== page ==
All signs were pointing up heading into 2019. But a nagging lat injury cost him large chunks of the season, and when he did get on the mound, he rarely found his rhythm. With one of three option years burned, and now six seasons into his professional career, Steele has never made more than 20 starts or broken 100 innings. Just as with Adbert Alzolay last spring, the clock is ticking on his opportunities as a starting pitcher. If he does not get off on the right foot next spring the organization should consider a moving the 24-year old to the pen.

It may prove the best fit for him anyway. Steele has kept his walk totals to reasonable levels when healthy, but has yet to refine his command. He often finds himself pitching from behind or catching too much of the plate during an at bat. When tasked with shorter stints during his rehab and AFL outings, Steele regularly sat in the mid-90s, and this extra velocity will give him more margin for error.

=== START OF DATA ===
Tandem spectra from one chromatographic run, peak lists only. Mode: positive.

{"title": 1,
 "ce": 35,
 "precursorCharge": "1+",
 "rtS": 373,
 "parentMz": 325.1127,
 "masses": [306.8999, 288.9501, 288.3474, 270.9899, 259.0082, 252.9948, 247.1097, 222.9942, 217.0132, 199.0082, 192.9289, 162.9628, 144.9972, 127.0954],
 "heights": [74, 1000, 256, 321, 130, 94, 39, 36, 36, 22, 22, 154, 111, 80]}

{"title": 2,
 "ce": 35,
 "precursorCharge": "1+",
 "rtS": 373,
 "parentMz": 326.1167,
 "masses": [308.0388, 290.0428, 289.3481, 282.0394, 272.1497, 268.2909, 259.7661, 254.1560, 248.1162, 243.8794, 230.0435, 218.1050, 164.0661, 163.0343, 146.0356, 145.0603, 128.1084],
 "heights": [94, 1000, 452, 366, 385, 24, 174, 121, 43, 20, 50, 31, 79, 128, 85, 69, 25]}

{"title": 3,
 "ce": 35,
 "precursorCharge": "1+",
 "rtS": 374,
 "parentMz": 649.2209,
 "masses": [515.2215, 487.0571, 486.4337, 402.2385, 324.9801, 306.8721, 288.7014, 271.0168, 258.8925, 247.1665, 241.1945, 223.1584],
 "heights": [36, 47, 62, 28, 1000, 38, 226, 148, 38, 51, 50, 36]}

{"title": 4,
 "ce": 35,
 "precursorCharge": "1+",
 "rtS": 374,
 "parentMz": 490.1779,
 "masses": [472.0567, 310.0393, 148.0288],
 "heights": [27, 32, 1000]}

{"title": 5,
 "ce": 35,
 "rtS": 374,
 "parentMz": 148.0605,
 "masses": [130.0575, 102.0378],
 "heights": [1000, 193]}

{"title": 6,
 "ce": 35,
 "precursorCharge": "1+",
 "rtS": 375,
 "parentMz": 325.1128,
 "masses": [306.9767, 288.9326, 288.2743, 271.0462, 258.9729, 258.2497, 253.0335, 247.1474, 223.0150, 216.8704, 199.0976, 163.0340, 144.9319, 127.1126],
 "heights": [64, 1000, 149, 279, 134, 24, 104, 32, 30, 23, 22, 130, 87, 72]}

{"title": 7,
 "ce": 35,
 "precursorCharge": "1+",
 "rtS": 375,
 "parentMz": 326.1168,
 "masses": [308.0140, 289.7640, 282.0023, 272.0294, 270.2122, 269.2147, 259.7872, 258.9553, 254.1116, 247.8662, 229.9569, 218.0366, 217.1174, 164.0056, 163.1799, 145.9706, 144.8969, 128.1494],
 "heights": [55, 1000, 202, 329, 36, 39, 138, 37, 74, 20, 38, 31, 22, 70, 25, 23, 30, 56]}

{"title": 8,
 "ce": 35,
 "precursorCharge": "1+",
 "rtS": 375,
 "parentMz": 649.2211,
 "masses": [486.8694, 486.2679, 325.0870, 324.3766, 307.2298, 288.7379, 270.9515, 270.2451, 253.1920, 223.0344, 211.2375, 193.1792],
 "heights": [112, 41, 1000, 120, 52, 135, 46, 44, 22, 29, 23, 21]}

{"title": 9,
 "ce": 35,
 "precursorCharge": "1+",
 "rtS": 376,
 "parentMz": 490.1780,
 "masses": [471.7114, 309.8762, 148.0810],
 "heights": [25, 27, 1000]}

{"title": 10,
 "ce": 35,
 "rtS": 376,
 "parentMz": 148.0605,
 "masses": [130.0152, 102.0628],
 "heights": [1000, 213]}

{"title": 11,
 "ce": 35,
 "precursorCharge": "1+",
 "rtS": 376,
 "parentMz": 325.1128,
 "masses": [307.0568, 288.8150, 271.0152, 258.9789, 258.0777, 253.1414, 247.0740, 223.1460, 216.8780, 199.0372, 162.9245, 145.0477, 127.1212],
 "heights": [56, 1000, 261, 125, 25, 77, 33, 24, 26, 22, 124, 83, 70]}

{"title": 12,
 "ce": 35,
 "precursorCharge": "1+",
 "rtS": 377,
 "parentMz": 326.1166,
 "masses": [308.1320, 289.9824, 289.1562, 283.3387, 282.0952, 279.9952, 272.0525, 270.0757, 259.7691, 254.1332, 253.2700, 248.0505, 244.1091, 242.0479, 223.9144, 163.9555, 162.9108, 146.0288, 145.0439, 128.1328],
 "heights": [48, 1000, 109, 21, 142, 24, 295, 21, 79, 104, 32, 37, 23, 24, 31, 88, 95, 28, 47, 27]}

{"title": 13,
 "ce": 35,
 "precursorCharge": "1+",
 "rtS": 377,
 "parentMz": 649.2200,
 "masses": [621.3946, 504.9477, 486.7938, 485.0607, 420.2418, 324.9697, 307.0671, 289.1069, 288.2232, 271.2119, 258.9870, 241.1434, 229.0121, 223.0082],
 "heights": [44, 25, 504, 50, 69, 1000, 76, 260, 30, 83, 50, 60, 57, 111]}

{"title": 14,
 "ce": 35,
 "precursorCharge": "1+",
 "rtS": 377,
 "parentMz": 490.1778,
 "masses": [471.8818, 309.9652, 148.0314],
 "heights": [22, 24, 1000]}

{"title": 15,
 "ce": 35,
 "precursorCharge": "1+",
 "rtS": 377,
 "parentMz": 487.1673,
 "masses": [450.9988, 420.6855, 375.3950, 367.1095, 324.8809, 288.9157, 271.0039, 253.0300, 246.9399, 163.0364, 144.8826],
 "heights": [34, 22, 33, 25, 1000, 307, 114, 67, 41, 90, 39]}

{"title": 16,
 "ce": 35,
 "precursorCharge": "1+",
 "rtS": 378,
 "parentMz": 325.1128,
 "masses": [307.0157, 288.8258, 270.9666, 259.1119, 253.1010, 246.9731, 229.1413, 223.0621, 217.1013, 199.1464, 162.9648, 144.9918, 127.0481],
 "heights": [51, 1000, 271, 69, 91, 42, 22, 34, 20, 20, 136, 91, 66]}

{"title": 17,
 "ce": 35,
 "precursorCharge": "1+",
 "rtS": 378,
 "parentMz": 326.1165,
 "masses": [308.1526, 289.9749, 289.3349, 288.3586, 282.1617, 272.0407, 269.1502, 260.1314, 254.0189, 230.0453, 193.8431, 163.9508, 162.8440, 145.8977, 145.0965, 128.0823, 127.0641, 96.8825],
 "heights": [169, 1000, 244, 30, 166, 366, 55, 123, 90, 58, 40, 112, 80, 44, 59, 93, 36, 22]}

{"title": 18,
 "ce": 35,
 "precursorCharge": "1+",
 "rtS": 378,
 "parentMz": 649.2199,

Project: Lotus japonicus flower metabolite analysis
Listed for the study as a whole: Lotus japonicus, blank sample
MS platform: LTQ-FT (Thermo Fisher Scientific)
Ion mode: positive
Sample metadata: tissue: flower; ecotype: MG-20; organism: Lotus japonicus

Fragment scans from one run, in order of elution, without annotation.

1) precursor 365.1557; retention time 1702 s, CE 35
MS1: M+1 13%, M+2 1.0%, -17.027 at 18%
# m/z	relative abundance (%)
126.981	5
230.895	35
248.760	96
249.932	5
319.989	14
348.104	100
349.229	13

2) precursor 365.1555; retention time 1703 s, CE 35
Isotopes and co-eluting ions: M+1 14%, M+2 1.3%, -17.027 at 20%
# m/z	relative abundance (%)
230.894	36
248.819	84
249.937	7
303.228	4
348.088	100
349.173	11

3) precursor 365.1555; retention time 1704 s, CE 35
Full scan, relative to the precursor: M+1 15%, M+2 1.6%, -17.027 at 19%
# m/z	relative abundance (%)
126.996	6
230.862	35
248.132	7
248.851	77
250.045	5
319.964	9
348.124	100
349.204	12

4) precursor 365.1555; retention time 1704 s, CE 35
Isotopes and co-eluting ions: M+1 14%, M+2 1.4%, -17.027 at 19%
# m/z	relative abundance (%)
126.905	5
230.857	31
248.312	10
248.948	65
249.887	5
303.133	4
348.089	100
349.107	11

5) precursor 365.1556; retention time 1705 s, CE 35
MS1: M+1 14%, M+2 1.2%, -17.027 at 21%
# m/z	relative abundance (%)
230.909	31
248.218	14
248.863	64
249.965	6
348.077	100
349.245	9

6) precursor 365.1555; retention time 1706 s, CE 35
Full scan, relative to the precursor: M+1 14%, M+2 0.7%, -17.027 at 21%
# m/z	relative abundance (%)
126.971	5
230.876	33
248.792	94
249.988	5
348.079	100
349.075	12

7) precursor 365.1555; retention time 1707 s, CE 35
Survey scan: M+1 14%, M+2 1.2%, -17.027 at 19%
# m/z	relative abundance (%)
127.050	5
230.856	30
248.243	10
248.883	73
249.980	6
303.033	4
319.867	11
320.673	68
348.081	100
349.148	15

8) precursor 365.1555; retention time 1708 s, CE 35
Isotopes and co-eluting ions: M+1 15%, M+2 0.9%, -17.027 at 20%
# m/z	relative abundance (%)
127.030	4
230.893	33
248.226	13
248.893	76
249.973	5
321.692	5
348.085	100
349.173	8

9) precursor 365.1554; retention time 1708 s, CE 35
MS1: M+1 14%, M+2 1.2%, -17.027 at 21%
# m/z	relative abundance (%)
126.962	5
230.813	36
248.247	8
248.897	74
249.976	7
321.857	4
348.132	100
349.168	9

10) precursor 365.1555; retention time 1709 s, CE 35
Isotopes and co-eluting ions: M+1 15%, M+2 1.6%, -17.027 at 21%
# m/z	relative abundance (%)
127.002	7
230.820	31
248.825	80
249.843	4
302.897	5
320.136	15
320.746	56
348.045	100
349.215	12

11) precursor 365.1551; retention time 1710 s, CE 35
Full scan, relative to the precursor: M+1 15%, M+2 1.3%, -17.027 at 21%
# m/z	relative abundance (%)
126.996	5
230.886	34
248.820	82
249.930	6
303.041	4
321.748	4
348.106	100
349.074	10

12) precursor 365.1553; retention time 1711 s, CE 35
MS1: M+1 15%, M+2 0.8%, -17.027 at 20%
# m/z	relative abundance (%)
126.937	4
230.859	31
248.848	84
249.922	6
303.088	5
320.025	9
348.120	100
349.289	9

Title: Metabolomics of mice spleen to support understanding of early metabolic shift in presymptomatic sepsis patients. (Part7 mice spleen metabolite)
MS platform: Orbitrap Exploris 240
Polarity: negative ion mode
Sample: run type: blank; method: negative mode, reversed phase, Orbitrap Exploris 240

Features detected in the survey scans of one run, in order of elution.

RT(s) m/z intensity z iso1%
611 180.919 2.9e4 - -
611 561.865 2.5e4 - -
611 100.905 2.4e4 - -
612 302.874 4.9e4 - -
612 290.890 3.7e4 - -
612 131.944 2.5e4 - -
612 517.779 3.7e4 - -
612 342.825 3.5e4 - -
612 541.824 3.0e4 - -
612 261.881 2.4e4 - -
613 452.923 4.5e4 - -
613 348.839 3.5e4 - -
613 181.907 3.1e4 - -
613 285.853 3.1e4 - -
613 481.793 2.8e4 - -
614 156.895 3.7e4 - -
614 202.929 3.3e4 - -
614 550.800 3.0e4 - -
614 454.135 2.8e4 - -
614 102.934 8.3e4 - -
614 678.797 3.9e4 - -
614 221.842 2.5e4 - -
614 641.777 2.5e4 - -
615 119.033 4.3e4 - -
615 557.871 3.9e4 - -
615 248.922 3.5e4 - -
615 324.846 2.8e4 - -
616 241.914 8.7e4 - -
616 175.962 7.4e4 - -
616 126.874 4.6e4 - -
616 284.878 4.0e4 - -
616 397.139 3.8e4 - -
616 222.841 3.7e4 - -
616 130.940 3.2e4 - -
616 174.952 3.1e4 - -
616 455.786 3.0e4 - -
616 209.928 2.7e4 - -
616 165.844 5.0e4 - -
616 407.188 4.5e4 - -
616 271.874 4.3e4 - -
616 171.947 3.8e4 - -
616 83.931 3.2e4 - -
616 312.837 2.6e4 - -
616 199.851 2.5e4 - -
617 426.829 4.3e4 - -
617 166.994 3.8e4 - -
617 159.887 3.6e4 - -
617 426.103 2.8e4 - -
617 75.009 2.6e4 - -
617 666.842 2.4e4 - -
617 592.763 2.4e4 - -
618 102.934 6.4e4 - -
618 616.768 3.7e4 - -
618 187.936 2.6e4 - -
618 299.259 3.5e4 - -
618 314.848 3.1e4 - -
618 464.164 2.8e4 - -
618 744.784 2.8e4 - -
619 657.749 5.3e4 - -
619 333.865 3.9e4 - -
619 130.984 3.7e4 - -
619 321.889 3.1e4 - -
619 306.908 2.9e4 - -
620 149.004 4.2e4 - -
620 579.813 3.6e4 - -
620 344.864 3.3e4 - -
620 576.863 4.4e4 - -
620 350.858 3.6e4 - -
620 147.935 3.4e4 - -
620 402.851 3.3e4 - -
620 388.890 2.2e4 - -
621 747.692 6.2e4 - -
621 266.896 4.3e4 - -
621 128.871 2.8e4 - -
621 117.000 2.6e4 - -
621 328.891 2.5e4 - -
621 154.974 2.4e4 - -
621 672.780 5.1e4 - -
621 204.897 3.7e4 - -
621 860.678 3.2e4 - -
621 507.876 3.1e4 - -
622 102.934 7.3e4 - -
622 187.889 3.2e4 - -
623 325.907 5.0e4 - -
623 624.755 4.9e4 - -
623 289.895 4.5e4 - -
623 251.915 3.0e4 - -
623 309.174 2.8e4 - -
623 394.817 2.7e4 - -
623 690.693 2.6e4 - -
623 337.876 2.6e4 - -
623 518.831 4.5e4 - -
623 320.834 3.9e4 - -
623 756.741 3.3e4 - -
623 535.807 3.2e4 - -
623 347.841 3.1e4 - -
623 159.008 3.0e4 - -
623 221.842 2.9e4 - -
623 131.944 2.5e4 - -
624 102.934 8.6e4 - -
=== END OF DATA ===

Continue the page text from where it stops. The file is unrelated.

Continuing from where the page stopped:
Non-Roster Depth

Wyatt Short, Jordan Minch

In many ways, the projected Iowa Cubs duo of Wyatt Short and Jordan Minch are mirrors of Ryan and Wieck. They may not be as purely talented as the two arms in Chicago, but they offer similar contrasting styles. Short is reminiscent of Ryan in that he generates ground balls and weak contact at a high rate, while managing to miss just enough bats to fill in as a late inning option when called upon. He falls a bit short of Wieck in stature and stuff but Minch brings a power arsenal of his own, including low-to-mid-90s gas, that has made him an intriguing arm in the system for a number of years. Minch has simply never mastered enough consistency to fulfill his potential.

Both are Rule 5 Draft eligible this offseason, but given they are a bit older and are as yet unproven in AAA, I doubt either gets selected. With good seasons, they could make runs at earning 40-man spots next offseason or perhaps down the stretch in 2020 if the need arises.